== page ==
“Exploration for energy is another thing this government is focused on – not just using solar, but also natural gas, petroleum and so on. This is something else the UAE is very good at.

“And then there’s infrastructure building – this country badly needs roads, and telecommunications systems.

“So I see lots of areas where we can partner with the UAE. Indeed, the possibilities of collaboration are much more promising than just the port and the military base.”

Dr Michael Walls, chief observer for the International Election Observation Mission in Somaliland, agreed that the relationship between the UAE and Somaliland has the potential to grow further under the new president.

“A win for the ruling Kulmiye party’s candidate was always going to result in the easiest transition in terms of a relationship with the UAE,” he said. “It means there’s no need to go back and renegotiate deals struck by the previous government. So, from the UAE’s perspective, it’s really business as usual.”

He added: “Now the election is out of the way, I think things will move much faster on the port as well as developing the military base. And I have no doubt the new president will be hoping to benefit from closer cooperation with the Gulf, from improving the roads, to health, to education.

“From here on, I believe we will see more investment and what’s more, we’ll see evidence of that investment, as the projects start to come to life.”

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Briefing Room

Somalia says it requested U.S. air strike which killed 100 militants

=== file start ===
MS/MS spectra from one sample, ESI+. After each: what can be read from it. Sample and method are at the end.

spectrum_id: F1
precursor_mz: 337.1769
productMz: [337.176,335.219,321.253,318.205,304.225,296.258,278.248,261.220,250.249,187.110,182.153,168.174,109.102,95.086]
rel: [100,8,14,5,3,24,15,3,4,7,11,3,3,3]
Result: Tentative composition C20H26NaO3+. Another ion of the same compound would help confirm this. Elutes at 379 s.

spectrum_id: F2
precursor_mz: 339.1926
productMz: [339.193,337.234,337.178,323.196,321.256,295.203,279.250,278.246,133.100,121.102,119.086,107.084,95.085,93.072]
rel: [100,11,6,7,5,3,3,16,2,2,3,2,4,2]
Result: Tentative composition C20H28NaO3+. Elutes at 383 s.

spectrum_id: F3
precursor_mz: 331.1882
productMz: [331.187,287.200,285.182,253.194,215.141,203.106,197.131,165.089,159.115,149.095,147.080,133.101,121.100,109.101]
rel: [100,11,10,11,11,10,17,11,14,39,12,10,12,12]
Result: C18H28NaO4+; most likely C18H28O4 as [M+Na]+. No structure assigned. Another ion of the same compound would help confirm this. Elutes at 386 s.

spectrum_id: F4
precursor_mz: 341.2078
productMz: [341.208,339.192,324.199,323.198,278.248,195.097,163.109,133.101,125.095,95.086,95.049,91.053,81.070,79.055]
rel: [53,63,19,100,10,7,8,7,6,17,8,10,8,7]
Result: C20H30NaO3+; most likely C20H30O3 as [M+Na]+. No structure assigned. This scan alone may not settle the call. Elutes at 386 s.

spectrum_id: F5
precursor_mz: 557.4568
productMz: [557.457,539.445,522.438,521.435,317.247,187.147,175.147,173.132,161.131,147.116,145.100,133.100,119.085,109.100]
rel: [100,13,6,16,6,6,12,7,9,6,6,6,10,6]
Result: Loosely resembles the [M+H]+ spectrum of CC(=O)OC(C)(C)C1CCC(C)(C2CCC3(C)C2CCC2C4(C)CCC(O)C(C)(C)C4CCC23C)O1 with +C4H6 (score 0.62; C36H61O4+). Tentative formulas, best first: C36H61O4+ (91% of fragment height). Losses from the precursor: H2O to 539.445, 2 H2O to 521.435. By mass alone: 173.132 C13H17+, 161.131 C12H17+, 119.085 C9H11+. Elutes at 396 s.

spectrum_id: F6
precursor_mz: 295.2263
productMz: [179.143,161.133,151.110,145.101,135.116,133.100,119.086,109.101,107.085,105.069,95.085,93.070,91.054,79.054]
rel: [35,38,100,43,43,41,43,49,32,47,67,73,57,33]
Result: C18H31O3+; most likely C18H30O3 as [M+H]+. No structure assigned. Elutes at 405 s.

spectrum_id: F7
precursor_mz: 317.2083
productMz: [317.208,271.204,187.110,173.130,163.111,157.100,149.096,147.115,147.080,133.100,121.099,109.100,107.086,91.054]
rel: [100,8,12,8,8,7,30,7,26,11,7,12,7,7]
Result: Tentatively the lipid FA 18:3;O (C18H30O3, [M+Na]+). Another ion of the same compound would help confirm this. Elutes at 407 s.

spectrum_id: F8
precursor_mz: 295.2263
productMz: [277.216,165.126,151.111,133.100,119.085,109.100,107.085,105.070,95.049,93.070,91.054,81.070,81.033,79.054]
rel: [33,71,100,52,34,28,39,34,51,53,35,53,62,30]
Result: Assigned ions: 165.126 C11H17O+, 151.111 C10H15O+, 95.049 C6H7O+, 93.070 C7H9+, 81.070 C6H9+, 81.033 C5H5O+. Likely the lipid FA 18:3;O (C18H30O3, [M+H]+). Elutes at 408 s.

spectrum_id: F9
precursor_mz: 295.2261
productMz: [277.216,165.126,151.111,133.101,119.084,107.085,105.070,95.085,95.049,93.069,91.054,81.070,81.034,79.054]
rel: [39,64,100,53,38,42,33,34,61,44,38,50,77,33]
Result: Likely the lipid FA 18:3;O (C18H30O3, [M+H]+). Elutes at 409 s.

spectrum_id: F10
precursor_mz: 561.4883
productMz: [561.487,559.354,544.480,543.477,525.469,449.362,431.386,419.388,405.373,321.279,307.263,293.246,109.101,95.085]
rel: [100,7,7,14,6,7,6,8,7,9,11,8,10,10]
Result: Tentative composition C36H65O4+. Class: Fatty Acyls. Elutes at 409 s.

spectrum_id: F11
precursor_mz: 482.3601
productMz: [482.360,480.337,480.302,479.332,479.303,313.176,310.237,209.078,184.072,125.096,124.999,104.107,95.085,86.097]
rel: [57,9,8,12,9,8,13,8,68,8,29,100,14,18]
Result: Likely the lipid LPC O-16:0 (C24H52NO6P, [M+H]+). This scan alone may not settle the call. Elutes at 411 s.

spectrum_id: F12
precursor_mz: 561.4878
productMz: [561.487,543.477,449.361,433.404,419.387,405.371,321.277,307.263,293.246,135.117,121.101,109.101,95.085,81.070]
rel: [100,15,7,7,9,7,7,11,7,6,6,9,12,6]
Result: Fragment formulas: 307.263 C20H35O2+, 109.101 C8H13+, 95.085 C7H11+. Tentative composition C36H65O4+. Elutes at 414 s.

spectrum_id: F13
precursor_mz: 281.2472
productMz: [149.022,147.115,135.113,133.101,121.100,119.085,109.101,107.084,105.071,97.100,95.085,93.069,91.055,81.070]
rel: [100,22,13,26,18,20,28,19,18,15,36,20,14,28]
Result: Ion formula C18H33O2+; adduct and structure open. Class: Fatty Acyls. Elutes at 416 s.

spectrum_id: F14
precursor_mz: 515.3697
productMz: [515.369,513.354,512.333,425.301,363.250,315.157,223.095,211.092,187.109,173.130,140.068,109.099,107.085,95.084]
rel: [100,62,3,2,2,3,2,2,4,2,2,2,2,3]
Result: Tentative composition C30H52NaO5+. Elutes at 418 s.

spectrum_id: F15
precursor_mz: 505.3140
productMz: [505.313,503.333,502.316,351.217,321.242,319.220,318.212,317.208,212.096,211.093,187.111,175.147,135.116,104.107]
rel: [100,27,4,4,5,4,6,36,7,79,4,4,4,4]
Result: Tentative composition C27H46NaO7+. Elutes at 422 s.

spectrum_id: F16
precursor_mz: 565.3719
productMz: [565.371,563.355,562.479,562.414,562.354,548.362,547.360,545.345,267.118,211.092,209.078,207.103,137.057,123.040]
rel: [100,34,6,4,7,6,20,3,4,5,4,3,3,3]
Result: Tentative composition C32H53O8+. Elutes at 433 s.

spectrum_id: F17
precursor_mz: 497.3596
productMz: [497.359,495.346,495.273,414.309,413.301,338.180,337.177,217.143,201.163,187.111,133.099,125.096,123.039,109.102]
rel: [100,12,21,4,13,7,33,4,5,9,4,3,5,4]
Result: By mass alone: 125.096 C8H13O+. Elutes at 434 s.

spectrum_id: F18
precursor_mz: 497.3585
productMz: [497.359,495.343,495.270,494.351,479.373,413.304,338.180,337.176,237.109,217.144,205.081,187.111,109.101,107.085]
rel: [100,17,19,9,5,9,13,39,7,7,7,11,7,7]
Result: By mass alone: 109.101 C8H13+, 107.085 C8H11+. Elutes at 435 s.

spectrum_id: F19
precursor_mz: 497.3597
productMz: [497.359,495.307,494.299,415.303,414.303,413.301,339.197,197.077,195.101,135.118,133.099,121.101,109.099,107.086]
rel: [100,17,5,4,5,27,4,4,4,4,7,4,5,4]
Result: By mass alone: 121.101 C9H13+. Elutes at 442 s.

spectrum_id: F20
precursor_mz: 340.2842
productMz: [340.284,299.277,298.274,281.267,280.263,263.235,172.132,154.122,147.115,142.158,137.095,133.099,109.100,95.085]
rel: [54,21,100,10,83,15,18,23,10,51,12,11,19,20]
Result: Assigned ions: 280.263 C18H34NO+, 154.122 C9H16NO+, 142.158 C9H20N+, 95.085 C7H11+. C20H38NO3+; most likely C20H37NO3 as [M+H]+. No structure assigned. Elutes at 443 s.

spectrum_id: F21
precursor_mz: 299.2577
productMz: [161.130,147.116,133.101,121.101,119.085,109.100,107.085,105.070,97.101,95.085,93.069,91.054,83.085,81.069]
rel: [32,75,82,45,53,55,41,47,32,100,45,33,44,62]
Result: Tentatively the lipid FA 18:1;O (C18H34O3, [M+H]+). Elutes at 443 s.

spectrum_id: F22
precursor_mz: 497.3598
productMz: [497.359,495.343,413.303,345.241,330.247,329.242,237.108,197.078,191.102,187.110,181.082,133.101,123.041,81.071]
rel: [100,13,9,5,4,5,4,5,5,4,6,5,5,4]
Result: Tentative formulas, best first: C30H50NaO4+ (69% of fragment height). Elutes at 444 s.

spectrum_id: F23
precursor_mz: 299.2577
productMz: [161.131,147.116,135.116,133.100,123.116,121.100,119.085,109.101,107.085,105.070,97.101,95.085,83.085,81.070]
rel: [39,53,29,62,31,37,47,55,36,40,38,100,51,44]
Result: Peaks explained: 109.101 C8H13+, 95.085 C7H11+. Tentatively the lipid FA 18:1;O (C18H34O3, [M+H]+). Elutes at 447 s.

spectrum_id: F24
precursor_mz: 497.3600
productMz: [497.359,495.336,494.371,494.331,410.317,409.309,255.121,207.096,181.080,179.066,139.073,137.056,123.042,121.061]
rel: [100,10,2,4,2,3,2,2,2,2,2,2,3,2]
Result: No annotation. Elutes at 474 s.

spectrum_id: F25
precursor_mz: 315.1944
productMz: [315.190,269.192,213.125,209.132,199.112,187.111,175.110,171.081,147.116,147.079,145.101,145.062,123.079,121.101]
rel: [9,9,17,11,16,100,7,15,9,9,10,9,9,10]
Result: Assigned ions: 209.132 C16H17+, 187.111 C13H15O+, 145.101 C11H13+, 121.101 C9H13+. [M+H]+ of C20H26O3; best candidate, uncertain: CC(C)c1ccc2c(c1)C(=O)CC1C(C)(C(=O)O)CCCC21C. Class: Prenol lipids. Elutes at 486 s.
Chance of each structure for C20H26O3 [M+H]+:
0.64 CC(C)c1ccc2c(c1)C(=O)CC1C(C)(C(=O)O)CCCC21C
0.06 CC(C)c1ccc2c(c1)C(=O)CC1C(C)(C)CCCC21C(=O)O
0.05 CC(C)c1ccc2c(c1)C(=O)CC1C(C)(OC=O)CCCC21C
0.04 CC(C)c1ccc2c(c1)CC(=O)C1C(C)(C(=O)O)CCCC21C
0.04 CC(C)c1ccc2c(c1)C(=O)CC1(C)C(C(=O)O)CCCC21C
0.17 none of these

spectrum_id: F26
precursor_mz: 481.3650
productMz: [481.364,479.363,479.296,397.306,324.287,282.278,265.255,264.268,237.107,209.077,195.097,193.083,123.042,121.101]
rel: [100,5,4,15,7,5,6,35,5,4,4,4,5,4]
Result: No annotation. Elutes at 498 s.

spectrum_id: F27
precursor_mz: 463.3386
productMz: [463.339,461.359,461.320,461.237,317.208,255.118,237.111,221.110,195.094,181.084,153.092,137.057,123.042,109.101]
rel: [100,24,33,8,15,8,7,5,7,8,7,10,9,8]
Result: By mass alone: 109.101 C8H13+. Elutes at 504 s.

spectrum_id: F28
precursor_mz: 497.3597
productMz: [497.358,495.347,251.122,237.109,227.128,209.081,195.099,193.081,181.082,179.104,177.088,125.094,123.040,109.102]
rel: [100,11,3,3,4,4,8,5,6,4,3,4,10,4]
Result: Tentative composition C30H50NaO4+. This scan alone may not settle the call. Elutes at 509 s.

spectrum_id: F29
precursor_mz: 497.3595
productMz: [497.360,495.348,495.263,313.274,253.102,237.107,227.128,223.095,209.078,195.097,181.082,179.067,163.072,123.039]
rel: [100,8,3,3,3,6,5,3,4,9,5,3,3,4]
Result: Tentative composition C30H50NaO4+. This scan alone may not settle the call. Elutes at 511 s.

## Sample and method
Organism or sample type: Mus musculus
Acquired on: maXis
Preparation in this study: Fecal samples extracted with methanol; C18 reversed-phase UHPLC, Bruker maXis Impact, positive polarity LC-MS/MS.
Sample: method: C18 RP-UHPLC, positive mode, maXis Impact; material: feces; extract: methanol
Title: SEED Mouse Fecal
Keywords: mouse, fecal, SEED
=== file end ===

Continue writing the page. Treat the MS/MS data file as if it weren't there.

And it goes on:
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Somalia’s government said on Wednesday it had requested the U.S. air strike which killed more than 100 suspected militants on the previous day to help pave the way for an upcoming ground offensive against Islamist militant group al Shabaab.

The United States military’s Africa Command said on Tuesday it had killed more than 100 of the al Qaeda-linked insurgents in an air strike on a camp 125 miles (200 km) northwest of the capital Mogadishu.

“Those militants were preparing explosives and attacks. Operations against al Shabaab have been stepped up,” Abdirahman Omar Oman, the Somali minister, told Reuters.

“We have asked the U.S. to help us from the air to make our readied ground offensive more successful.”

The United States has ramped up operations in Somalia this year after President Donald Trump loosened the rules of engagement in March.

Africom reported eight U.S. air strikes from May to August this year, compared to 13 for the whole of 2016. Including Tuesday’s air strike, it has reported five strikes in Somalia this month alone.

The Pentagon said the U.S. military would continue to target militants in strikes in coordination with the Somali government.

A Navy Seal was killed in a raid in May and U.S. forces were present at a controversial raid on the town of Bariire in August, in which 10 people were killed.

Al Shabaab has lost control of most of Somalia’s cities and towns since African Union peacekeepers supporting Somali troops pushed the insurgency out of the capital Mogadishu in 2011. But it retains a strong presence in parts of the south and center.

Somali president Mohamed Abdullahi Mohamed, a dual U.S.-Somali citizen, has taken a harder line than his predecessors against the insurgency since he was sworn in earlier this year.

But his plans have been repeatedly thwarted by the poor state of the Somali military and political infighting.